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# Cryptography I Summer 2016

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**About this course: **

## Syllabus

**WEEK 1**

**Course overview and stream ciphers**
**Quiz: **Week 1 - Problem Set
### WEEK 2

**Quiz: **Week 2 - Problem Set
### WEEK 3

**Quiz: **Week 3 - Problem Set
#### WEEK 4

**Quiz: **Week 4 - Problem Set
#### WEEK 5

**Quiz: **Week 5 - Problem Set
#### WEEK 6

**Quiz: **Week 6 - Problem Set
#### WEEK 7

**Quiz: **Final Exam

Date:

Monday, June 13, 2016

Course topic:

Cryptography is an indispensable tool for protecting information in computer systems. In this course you will learn the inner workings of cryptographic systems and how to correctly use them in real-world applications. The course begins with a detailed discussion of how two parties who have a shared secret key can communicate securely when a powerful adversary eavesdrops and tampers with traffic. We will examine many deployed protocols and analyze mistakes in existing systems. The second half of the course discusses public-key techniques that let two parties generate a shared secret key. Throughout the course participants will be exposed to many exciting open problems in the field and work on fun (optional) programming projects. In a second course (Crypto II) we will cover more advanced cryptographic tasks such as zero-knowledge, privacy mechanisms, and other forms of encryption.

Section 1: what is cryptography about?

Section 2: crash course in discrete probability

Stream Ciphers 1: the one-time pad and stream ciphers

Stream Ciphers 2: attacks and common mistakes

Stream Ciphers 3: real-world examples

Stream Ciphers 4: what is a secure cipher?

Week 1 Review Questions and Programming Project

Block Ciphers

Block Ciphers 1: overview

Block Ciphers 2: The Data Encryption Standard

Block Ciphers 3: AES and other constructions

How to Use Block Ciphers 1: one-time key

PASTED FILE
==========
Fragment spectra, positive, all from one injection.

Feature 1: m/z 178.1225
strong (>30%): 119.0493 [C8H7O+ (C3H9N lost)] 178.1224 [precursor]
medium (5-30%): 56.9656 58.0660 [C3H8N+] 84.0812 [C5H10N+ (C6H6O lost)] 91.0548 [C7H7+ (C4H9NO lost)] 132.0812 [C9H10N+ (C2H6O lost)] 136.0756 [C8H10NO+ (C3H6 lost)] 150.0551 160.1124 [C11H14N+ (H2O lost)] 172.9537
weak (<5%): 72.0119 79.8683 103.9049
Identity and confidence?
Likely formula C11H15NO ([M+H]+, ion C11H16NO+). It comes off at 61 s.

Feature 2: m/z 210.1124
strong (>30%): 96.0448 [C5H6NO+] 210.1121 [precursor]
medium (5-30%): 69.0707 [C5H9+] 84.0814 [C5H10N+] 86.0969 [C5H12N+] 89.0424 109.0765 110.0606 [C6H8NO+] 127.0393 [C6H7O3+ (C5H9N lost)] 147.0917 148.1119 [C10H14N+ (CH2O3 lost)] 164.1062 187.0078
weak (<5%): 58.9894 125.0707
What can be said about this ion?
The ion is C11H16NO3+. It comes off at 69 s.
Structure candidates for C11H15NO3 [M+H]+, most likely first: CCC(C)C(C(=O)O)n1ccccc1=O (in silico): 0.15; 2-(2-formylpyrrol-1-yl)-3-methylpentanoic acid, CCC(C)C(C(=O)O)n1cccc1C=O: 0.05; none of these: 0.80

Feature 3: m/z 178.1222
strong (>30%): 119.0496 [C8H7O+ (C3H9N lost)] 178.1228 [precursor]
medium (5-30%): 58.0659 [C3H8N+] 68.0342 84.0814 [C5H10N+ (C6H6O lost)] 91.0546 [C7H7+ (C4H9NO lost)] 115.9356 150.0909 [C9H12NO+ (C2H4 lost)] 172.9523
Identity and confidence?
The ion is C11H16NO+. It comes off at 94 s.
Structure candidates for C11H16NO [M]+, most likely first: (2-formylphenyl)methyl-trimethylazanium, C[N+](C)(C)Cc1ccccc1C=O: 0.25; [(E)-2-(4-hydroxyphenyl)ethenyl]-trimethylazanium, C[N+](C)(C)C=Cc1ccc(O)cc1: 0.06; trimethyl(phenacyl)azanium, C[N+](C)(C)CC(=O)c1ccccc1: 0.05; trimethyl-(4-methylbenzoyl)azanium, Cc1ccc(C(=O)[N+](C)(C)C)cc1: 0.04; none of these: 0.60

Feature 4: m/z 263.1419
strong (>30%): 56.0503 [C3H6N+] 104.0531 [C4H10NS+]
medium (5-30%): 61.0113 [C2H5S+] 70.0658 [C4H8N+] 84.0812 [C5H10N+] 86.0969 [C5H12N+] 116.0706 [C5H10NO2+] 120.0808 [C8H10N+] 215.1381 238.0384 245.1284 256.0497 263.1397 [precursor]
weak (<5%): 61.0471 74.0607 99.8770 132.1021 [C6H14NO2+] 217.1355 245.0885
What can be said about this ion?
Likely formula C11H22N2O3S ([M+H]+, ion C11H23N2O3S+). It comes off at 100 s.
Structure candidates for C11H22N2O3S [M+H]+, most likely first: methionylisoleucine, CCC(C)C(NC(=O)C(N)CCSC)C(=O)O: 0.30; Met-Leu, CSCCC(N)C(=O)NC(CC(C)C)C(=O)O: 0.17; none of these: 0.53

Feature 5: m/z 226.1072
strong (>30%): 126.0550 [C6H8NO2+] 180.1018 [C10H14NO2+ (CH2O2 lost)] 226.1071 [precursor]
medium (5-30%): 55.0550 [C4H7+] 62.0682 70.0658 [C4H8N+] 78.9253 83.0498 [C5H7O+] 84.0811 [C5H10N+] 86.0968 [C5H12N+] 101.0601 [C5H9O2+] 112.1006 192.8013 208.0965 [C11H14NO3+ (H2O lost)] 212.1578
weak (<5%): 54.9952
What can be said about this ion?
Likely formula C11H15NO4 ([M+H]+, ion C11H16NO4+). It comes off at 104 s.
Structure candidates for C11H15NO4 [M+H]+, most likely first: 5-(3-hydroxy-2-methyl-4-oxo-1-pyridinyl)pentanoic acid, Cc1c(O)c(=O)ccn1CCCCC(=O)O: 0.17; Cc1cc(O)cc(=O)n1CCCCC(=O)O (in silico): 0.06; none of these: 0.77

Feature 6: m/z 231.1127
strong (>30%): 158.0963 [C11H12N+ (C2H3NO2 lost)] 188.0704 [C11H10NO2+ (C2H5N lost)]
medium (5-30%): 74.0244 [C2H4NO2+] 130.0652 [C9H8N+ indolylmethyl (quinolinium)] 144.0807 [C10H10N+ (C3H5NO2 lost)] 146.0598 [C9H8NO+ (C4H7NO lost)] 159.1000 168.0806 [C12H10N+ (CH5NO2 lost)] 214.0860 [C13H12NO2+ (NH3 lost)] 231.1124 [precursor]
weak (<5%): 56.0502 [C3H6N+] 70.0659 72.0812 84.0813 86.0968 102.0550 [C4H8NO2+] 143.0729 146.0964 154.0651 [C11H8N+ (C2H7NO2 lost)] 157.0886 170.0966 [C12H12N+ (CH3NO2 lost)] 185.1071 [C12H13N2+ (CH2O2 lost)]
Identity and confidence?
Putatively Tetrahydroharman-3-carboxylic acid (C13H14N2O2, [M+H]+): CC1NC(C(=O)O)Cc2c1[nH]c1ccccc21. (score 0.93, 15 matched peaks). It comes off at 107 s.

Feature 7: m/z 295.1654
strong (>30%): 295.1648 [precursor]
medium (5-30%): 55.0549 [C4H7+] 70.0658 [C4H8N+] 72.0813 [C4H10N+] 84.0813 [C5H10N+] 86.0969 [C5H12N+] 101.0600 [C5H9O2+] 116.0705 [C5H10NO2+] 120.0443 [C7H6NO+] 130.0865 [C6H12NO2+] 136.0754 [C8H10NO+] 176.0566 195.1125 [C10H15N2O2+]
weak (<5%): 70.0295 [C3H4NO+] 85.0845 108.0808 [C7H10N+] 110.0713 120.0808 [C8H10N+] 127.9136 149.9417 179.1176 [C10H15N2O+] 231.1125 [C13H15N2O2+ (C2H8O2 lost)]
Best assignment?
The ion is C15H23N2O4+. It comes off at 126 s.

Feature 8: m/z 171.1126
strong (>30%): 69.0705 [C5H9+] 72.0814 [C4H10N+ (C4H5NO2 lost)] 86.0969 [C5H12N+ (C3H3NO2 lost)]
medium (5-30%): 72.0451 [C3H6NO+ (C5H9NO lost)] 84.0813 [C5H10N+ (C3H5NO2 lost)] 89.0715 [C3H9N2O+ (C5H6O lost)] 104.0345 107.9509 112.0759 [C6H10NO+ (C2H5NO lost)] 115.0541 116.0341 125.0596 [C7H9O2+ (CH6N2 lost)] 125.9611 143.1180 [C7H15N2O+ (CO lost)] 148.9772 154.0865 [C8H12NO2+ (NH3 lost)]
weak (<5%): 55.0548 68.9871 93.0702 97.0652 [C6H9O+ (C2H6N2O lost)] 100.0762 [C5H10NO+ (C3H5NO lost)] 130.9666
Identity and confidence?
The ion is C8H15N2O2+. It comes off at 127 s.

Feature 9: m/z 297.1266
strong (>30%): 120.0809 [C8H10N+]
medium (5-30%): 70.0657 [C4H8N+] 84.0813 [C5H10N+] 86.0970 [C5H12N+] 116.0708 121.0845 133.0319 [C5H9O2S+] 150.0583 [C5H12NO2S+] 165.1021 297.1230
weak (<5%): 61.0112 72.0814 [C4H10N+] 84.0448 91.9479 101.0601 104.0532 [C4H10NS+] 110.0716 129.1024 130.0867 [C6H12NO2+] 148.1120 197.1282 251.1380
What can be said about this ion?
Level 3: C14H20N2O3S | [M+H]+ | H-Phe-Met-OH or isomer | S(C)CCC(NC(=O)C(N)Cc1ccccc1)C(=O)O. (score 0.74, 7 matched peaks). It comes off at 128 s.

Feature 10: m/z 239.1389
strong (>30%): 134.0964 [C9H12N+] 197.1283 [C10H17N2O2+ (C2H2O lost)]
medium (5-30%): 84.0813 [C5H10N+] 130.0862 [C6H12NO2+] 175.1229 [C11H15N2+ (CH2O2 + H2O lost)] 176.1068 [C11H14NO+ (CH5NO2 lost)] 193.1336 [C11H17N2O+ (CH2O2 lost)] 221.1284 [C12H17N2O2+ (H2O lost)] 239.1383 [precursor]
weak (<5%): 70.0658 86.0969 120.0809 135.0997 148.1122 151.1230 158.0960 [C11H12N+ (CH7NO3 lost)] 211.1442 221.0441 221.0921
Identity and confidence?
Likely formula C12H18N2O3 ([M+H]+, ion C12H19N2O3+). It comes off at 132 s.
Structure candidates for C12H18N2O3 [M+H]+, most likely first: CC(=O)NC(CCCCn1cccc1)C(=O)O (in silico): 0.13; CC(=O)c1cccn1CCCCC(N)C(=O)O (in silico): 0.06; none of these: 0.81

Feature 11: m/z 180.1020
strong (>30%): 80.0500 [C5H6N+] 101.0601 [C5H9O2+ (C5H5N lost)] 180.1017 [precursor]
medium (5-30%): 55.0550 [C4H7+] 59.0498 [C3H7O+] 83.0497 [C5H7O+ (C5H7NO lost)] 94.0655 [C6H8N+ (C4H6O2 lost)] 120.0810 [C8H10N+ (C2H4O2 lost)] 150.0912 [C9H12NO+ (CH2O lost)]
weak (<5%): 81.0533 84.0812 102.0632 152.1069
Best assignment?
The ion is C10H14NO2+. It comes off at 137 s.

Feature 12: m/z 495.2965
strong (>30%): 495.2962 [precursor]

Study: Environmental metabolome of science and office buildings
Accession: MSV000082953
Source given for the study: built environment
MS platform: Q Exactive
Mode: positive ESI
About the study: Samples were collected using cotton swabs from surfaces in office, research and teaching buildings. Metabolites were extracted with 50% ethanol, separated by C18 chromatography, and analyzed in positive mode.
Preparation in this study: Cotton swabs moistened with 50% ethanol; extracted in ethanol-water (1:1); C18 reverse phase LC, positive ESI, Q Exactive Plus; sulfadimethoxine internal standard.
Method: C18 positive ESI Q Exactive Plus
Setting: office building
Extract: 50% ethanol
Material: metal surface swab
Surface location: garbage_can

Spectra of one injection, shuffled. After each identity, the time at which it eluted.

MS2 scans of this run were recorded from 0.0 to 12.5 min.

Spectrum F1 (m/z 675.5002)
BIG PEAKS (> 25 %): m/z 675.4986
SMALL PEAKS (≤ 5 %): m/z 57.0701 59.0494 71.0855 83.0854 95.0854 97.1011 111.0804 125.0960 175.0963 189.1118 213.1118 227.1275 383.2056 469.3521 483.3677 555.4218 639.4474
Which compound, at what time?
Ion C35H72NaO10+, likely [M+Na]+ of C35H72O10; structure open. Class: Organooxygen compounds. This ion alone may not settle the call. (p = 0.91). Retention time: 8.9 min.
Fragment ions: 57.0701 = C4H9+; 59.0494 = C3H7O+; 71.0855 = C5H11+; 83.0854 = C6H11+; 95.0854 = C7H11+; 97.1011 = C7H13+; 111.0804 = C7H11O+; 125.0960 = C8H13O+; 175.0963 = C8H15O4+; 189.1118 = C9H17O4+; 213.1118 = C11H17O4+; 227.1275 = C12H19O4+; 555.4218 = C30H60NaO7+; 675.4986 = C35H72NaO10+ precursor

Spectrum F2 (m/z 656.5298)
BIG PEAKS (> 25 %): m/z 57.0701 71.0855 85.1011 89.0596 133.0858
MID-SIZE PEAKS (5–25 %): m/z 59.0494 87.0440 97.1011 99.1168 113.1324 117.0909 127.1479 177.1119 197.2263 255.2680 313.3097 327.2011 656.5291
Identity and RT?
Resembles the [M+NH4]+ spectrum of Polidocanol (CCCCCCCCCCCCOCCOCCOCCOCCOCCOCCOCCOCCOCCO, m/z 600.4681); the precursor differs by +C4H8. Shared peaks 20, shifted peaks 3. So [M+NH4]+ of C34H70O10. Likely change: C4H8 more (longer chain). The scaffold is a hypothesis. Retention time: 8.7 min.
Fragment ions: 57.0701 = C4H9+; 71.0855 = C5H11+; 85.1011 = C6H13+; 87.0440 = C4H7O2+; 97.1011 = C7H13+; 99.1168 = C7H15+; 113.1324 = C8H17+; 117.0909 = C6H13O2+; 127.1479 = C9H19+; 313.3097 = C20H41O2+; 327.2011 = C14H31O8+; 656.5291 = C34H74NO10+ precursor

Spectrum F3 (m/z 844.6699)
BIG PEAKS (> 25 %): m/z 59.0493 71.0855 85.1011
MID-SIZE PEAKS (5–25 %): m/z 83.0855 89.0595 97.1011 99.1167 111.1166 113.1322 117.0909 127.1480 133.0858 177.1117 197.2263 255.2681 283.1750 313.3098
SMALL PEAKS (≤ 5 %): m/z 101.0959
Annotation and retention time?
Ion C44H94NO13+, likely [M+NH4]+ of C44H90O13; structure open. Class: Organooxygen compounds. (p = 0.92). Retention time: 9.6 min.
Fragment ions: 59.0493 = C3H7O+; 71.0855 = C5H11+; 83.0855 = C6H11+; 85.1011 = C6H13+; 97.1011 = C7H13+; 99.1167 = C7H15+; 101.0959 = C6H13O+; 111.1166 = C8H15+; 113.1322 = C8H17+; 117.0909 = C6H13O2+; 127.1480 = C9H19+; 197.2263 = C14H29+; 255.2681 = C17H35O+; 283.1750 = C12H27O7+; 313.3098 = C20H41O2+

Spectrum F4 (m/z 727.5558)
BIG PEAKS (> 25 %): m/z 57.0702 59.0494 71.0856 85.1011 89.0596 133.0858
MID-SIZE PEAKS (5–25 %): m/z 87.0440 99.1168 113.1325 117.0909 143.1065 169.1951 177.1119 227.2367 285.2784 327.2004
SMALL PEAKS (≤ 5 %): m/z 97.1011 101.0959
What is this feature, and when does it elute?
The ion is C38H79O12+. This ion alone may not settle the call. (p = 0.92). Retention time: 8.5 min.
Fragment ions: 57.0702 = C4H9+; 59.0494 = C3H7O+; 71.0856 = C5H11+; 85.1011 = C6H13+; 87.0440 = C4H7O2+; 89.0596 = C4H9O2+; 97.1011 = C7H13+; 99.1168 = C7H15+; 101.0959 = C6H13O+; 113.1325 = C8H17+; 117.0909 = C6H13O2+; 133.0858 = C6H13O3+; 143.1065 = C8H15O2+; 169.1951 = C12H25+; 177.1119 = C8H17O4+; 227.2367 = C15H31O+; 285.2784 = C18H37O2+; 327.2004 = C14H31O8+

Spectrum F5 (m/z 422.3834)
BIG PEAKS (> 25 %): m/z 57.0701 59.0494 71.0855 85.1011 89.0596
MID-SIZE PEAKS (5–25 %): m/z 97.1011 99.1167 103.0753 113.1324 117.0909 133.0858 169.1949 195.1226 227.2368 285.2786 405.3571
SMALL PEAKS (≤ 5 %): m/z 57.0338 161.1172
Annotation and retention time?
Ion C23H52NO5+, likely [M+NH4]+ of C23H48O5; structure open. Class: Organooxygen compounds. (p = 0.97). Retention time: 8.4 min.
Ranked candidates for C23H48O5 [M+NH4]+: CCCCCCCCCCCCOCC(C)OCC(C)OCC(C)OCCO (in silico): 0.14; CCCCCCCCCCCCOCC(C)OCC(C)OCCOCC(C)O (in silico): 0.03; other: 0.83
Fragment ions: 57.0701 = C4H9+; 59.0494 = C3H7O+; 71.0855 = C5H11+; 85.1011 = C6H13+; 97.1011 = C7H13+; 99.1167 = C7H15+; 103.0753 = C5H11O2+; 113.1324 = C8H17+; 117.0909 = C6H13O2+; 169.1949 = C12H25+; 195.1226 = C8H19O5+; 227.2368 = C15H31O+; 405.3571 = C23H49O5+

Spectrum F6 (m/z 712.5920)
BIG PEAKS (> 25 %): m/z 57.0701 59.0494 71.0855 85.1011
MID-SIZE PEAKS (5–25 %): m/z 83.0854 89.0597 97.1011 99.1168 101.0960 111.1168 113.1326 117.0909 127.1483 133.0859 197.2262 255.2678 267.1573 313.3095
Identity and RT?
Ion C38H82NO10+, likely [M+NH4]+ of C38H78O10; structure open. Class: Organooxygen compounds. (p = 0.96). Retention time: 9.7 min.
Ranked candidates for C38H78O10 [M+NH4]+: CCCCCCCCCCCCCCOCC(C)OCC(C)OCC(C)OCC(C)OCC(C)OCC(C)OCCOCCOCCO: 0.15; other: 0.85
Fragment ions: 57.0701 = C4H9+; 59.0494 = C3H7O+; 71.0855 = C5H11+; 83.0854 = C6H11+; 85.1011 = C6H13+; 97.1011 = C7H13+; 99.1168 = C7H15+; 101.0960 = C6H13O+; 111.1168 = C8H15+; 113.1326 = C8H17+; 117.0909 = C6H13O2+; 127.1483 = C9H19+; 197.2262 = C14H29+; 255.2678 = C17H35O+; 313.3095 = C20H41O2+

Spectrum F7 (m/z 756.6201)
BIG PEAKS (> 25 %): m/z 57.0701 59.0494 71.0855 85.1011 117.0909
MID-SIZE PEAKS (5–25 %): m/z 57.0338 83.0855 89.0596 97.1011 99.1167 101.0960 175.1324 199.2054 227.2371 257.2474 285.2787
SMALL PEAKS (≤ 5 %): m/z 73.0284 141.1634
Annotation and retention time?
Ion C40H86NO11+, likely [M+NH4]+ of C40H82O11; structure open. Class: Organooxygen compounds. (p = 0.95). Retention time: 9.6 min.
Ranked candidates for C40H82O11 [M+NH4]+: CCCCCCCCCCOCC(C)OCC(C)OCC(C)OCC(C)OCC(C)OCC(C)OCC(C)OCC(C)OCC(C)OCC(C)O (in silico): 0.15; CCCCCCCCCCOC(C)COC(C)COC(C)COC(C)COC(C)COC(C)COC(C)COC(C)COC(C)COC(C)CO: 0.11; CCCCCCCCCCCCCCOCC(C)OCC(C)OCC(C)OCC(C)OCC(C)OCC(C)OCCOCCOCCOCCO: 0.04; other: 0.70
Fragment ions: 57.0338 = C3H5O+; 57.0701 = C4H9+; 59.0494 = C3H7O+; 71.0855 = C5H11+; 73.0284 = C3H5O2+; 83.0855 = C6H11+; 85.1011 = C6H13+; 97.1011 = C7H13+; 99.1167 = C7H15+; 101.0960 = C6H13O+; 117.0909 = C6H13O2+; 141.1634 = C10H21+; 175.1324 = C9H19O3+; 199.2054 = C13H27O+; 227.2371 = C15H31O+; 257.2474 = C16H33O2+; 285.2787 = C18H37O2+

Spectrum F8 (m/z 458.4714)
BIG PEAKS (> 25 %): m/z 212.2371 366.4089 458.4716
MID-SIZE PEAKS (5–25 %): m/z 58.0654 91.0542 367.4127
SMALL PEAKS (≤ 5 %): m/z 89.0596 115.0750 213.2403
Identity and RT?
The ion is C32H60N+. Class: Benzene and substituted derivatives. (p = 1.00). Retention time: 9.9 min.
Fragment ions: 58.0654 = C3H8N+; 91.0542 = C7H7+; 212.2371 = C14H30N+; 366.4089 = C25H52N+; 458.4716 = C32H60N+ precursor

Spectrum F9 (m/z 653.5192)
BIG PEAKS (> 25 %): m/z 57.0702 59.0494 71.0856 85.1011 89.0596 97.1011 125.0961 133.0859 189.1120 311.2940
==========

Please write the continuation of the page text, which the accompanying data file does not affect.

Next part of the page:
How to Use Block Ciphers 2: many-time key

Week 2 Review Questions and Programming Project

Message Integrity

Message Integrity 1: definitions

Message Integrity 2: constructions

Message Integrity 3: more constructions

Collision Resistance 1: what is a collision resistant function?

Collision Resistance 2: constructions

HMAC: a MAC from a hash function

Week 3 Review Questions and Programming Project

Authenticated Encryption

Authenticated Encryption 1: why is it so important?

Authenticated Encryption 2: standard constructions

Authenticated Encryption 3: pitfalls

Odds and Ends 1: how to derive keys

Odds and Ends 2: searching on encrypted data

Odds and Ends 3: disk encryption and creditcard encryption

Week 4 Review Questions and Programming Project

Basic Key Exchange

Basic Key Exchange 1: problem statement

Basic Key Exchange 2: two solutions

Number Theory 1: modular arithmetic

Number Theory 2: easy and hard problems

Week 5 Review Questions and Programming Project

Public-Key Encryption

Public Key Encryption from Trapdoor Permutations

Public Key Encryption from Trapdoor Permutations: RSA

Public Key Encryption from Trapdoor Permutations: attacks

Public Key Encryption From Diffie-Hellman: ElGamal

Public Key Encryption: summary

Week 6 Review Questions and Programming Project

Final exam

Final exam covering the entire course

Instructor(s):

Dan Boneh